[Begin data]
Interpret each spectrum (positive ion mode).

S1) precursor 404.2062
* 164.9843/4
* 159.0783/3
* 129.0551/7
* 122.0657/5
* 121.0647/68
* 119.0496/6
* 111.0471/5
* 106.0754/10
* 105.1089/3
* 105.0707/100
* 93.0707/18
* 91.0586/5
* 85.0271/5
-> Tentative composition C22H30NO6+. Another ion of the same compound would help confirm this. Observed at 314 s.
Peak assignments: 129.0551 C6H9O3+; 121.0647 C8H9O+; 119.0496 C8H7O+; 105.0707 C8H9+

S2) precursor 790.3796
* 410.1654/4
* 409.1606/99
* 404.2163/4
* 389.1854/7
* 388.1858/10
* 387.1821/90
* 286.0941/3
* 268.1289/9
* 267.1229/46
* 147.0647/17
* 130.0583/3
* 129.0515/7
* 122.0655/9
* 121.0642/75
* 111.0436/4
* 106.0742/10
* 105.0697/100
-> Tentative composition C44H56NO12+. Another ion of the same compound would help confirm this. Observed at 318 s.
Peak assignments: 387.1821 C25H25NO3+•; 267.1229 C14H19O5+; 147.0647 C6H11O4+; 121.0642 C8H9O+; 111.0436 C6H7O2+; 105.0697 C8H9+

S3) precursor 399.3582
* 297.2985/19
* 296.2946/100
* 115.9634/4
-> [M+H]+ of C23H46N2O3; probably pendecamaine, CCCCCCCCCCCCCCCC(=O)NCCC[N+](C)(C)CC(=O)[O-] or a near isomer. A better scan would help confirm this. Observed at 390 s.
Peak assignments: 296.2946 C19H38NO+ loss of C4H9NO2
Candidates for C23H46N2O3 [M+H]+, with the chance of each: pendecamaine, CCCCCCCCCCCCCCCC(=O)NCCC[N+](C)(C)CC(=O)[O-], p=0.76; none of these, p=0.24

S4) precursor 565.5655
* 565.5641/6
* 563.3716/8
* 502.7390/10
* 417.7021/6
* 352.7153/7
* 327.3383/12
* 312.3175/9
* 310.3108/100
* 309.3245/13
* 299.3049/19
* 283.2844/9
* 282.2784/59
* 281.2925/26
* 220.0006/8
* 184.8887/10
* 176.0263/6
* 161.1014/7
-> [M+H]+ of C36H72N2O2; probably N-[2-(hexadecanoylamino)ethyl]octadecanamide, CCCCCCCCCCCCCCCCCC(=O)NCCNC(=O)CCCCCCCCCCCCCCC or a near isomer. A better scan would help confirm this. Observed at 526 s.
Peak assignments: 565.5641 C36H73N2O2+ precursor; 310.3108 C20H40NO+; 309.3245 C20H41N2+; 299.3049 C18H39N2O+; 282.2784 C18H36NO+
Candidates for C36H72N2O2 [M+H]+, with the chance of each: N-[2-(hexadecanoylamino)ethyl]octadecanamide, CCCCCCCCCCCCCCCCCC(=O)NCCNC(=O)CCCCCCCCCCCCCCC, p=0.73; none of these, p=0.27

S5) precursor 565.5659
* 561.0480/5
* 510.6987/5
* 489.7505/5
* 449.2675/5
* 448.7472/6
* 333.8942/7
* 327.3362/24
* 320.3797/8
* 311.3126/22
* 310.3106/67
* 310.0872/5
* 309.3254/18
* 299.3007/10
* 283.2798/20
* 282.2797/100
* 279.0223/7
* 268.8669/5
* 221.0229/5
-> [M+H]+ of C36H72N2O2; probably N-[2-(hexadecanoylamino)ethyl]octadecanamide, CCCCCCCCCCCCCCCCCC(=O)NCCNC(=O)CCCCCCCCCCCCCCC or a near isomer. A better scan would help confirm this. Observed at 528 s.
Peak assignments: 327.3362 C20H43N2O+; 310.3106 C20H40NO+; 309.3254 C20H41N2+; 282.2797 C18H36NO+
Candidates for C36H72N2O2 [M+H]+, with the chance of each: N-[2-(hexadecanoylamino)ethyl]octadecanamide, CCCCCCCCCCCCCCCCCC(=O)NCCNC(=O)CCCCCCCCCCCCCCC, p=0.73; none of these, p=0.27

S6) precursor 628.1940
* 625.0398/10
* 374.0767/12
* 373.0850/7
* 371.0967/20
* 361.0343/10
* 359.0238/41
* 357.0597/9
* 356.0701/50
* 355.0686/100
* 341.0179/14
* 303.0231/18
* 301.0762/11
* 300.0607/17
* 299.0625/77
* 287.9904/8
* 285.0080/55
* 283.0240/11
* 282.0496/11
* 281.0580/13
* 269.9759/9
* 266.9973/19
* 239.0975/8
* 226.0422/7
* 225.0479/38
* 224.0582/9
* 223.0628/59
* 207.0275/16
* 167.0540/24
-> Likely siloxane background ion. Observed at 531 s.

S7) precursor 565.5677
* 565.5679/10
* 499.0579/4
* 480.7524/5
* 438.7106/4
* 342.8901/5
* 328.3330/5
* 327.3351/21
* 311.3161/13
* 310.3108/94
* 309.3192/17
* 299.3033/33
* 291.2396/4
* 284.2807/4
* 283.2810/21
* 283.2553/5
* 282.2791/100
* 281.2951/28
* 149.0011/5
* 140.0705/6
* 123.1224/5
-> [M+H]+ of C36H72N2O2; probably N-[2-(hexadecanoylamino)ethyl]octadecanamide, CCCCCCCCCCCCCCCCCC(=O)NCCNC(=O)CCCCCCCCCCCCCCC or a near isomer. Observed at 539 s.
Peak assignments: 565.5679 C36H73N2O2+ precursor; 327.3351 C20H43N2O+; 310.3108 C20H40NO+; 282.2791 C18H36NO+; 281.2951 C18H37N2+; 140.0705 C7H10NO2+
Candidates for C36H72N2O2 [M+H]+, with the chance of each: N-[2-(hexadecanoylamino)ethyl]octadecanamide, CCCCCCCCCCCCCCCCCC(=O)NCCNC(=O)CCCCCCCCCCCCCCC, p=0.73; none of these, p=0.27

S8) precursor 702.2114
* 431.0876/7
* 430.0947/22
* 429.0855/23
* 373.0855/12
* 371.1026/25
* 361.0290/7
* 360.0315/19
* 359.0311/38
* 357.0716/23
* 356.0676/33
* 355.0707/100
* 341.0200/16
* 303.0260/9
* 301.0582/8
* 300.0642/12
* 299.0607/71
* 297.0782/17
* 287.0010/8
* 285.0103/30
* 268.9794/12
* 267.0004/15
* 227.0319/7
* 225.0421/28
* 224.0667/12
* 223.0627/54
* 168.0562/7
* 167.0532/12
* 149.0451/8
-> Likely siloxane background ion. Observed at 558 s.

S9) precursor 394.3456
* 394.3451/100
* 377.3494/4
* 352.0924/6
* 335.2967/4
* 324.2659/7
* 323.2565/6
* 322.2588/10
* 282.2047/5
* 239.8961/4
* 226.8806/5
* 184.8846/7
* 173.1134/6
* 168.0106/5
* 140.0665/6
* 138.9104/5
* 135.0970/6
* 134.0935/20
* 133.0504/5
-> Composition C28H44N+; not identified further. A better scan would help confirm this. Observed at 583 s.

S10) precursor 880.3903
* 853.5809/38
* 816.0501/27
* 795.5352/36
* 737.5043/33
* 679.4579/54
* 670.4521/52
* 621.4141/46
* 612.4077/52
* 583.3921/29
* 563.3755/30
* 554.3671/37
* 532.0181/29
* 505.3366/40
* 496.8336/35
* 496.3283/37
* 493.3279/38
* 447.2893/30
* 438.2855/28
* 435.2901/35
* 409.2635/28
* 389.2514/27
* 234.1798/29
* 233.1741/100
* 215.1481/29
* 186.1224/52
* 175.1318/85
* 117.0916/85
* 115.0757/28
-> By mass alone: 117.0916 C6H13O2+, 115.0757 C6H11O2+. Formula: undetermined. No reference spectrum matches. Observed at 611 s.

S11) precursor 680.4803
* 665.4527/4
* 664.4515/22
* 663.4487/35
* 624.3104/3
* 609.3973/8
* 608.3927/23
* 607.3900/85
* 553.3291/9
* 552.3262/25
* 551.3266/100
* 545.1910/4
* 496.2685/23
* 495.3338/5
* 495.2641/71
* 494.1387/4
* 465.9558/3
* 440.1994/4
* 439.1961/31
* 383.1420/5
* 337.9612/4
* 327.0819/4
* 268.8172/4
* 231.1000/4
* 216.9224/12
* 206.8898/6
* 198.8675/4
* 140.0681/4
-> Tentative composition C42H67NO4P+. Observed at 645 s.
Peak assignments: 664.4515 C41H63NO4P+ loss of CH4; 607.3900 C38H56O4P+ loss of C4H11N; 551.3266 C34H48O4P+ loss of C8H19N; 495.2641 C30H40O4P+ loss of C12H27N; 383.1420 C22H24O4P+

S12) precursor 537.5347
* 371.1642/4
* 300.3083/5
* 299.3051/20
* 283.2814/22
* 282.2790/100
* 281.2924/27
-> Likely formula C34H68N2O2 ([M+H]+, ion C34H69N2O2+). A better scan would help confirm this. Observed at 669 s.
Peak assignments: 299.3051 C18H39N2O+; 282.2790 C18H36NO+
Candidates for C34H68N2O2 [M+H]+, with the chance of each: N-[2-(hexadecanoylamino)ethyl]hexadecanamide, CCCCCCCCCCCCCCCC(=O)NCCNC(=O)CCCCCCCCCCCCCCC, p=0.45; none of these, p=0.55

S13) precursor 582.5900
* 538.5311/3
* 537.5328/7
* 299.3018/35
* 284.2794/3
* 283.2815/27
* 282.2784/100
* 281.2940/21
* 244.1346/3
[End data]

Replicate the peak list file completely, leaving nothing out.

Interpret each spectrum (positive ion mode).

S1) precursor 404.2062
* 164.9843/4
* 159.0783/3
* 129.0551/7
* 122.0657/5
* 121.0647/68
* 119.0496/6
* 111.0471/5
* 106.0754/10
* 105.1089/3
* 105.0707/100
* 93.0707/18
* 91.0586/5
* 85.0271/5
-> Tentative composition C22H30NO6+. Another ion of the same compound would help confirm this. Observed at 314 s.
Peak assignments: 129.0551 C6H9O3+; 121.0647 C8H9O+; 119.0496 C8H7O+; 105.0707 C8H9+

S2) precursor 790.3796
* 410.1654/4
* 409.1606/99
* 404.2163/4
* 389.1854/7
* 388.1858/10
* 387.1821/90
* 286.0941/3
* 268.1289/9
* 267.1229/46
* 147.0647/17
* 130.0583/3
* 129.0515/7
* 122.0655/9
* 121.0642/75
* 111.0436/4
* 106.0742/10
* 105.0697/100
-> Tentative composition C44H56NO12+. Another ion of the same compound would help confirm this. Observed at 318 s.
Peak assignments: 387.1821 C25H25NO3+•; 267.1229 C14H19O5+; 147.0647 C6H11O4+; 121.0642 C8H9O+; 111.0436 C6H7O2+; 105.0697 C8H9+

S3) precursor 399.3582
* 297.2985/19
* 296.2946/100
* 115.9634/4
-> [M+H]+ of C23H46N2O3; probably pendecamaine, CCCCCCCCCCCCCCCC(=O)NCCC[N+](C)(C)CC(=O)[O-] or a near isomer. A better scan would help confirm this. Observed at 390 s.
Peak assignments: 296.2946 C19H38NO+ loss of C4H9NO2
Candidates for C23H46N2O3 [M+H]+, with the chance of each: pendecamaine, CCCCCCCCCCCCCCCC(=O)NCCC[N+](C)(C)CC(=O)[O-], p=0.76; none of these, p=0.24

S4) precursor 565.5655
* 565.5641/6
* 563.3716/8
* 502.7390/10
* 417.7021/6
* 352.7153/7
* 327.3383/12
* 312.3175/9
* 310.3108/100
* 309.3245/13
* 299.3049/19
* 283.2844/9
* 282.2784/59
* 281.2925/26
* 220.0006/8
* 184.8887/10
* 176.0263/6
* 161.1014/7
-> [M+H]+ of C36H72N2O2; probably N-[2-(hexadecanoylamino)ethyl]octadecanamide, CCCCCCCCCCCCCCCCCC(=O)NCCNC(=O)CCCCCCCCCCCCCCC or a near isomer. A better scan would help confirm this. Observed at 526 s.
Peak assignments: 565.5641 C36H73N2O2+ precursor; 310.3108 C20H40NO+; 309.3245 C20H41N2+; 299.3049 C18H39N2O+; 282.2784 C18H36NO+
Candidates for C36H72N2O2 [M+H]+, with the chance of each: N-[2-(hexadecanoylamino)ethyl]octadecanamide, CCCCCCCCCCCCCCCCCC(=O)NCCNC(=O)CCCCCCCCCCCCCCC, p=0.73; none of these, p=0.27

S5) precursor 565.5659
* 561.0480/5
* 510.6987/5
* 489.7505/5
* 449.2675/5
* 448.7472/6
* 333.8942/7
* 327.3362/24
* 320.3797/8
* 311.3126/22
* 310.3106/67
* 310.0872/5
* 309.3254/18
* 299.3007/10
* 283.2798/20
* 282.2797/100
* 279.0223/7
* 268.8669/5
* 221.0229/5
-> [M+H]+ of C36H72N2O2; probably N-[2-(hexadecanoylamino)ethyl]octadecanamide, CCCCCCCCCCCCCCCCCC(=O)NCCNC(=O)CCCCCCCCCCCCCCC or a near isomer. A better scan would help confirm this. Observed at 528 s.
Peak assignments: 327.3362 C20H43N2O+; 310.3106 C20H40NO+; 309.3254 C20H41N2+; 282.2797 C18H36NO+
Candidates for C36H72N2O2 [M+H]+, with the chance of each: N-[2-(hexadecanoylamino)ethyl]octadecanamide, CCCCCCCCCCCCCCCCCC(=O)NCCNC(=O)CCCCCCCCCCCCCCC, p=0.73; none of these, p=0.27

S6) precursor 628.1940
* 625.0398/10
* 374.0767/12
* 373.0850/7
* 371.0967/20
* 361.0343/10
* 359.0238/41
* 357.0597/9
* 356.0701/50
* 355.0686/100
* 341.0179/14
* 303.0231/18
* 301.0762/11
* 300.0607/17
* 299.0625/77
* 287.9904/8
* 285.0080/55
* 283.0240/11
* 282.0496/11
* 281.0580/13
* 269.9759/9
* 266.9973/19
* 239.0975/8
* 226.0422/7
* 225.0479/38
* 224.0582/9
* 223.0628/59
* 207.0275/16
* 167.0540/24
-> Likely siloxane background ion. Observed at 531 s.

S7) precursor 565.5677
* 565.5679/10
* 499.0579/4
* 480.7524/5
* 438.7106/4
* 342.8901/5
* 328.3330/5
* 327.3351/21
* 311.3161/13
* 310.3108/94
* 309.3192/17
* 299.3033/33
* 291.2396/4
* 284.2807/4
* 283.2810/21
* 283.2553/5
* 282.2791/100
* 281.2951/28
* 149.0011/5
* 140.0705/6
* 123.1224/5
-> [M+H]+ of C36H72N2O2; probably N-[2-(hexadecanoylamino)ethyl]octadecanamide, CCCCCCCCCCCCCCCCCC(=O)NCCNC(=O)CCCCCCCCCCCCCCC or a near isomer. Observed at 539 s.
Peak assignments: 565.5679 C36H73N2O2+ precursor; 327.3351 C20H43N2O+; 310.3108 C20H40NO+; 282.2791 C18H36NO+; 281.2951 C18H37N2+; 140.0705 C7H10NO2+
Candidates for C36H72N2O2 [M+H]+, with the chance of each: N-[2-(hexadecanoylamino)ethyl]octadecanamide, CCCCCCCCCCCCCCCCCC(=O)NCCNC(=O)CCCCCCCCCCCCCCC, p=0.73; none of these, p=0.27

S8) precursor 702.2114
* 431.0876/7
* 430.0947/22
* 429.0855/23
* 373.0855/12
* 371.1026/25
* 361.0290/7
* 360.0315/19
* 359.0311/38
* 357.0716/23
* 356.0676/33
* 355.0707/100
* 341.0200/16
* 303.0260/9
* 301.0582/8
* 300.0642/12
* 299.0607/71
* 297.0782/17
* 287.0010/8
* 285.0103/30
* 268.9794/12
* 267.0004/15
* 227.0319/7
* 225.0421/28
* 224.0667/12
* 223.0627/54
* 168.0562/7
* 167.0532/12
* 149.0451/8
-> Likely siloxane background ion. Observed at 558 s.

S9) precursor 394.3456
* 394.3451/100
* 377.3494/4
* 352.0924/6
* 335.2967/4
* 324.2659/7
* 323.2565/6
* 322.2588/10
* 282.2047/5
* 239.8961/4
* 226.8806/5
* 184.8846/7
* 173.1134/6
* 168.0106/5
* 140.0665/6
* 138.9104/5
* 135.0970/6
* 134.0935/20
* 133.0504/5
-> Composition C28H44N+; not identified further. A better scan would help confirm this. Observed at 583 s.

S10) precursor 880.3903
* 853.5809/38
* 816.0501/27
* 795.5352/36
* 737.5043/33
* 679.4579/54
* 670.4521/52
* 621.4141/46
* 612.4077/52
* 583.3921/29
* 563.3755/30
* 554.3671/37
* 532.0181/29
* 505.3366/40
* 496.8336/35
* 496.3283/37
* 493.3279/38
* 447.2893/30
* 438.2855/28
* 435.2901/35
* 409.2635/28
* 389.2514/27
* 234.1798/29
* 233.1741/100
* 215.1481/29
* 186.1224/52
* 175.1318/85
* 117.0916/85
* 115.0757/28
-> By mass alone: 117.0916 C6H13O2+, 115.0757 C6H11O2+. Formula: undetermined. No reference spectrum matches. Observed at 611 s.

S11) precursor 680.4803
* 665.4527/4
* 664.4515/22
* 663.4487/35
* 624.3104/3
* 609.3973/8
* 608.3927/23
* 607.3900/85
* 553.3291/9
* 552.3262/25
* 551.3266/100
* 545.1910/4
* 496.2685/23
* 495.3338/5
* 495.2641/71
* 494.1387/4
* 465.9558/3
* 440.1994/4
* 439.1961/31
* 383.1420/5
* 337.9612/4
* 327.0819/4
* 268.8172/4
* 231.1000/4
* 216.9224/12
* 206.8898/6
* 198.8675/4
* 140.0681/4
-> Tentative composition C42H67NO4P+. Observed at 645 s.
Peak assignments: 664.4515 C41H63NO4P+ loss of CH4; 607.3900 C38H56O4P+ loss of C4H11N; 551.3266 C34H48O4P+ loss of C8H19N; 495.2641 C30H40O4P+ loss of C12H27N; 383.1420 C22H24O4P+

S12) precursor 537.5347
* 371.1642/4
* 300.3083/5
* 299.3051/20
* 283.2814/22
* 282.2790/100
* 281.2924/27
-> Likely formula C34H68N2O2 ([M+H]+, ion C34H69N2O2+). A better scan would help confirm this. Observed at 669 s.
Peak assignments: 299.3051 C18H39N2O+; 282.2790 C18H36NO+
Candidates for C34H68N2O2 [M+H]+, with the chance of each: N-[2-(hexadecanoylamino)ethyl]hexadecanamide, CCCCCCCCCCCCCCCC(=O)NCCNC(=O)CCCCCCCCCCCCCCC, p=0.45; none of these, p=0.55

S13) precursor 582.5900
* 538.5311/3
* 537.5328/7
* 299.3018/35
* 284.2794/3
* 283.2815/27
* 282.2784/100
* 281.2940/21
* 244.1346/3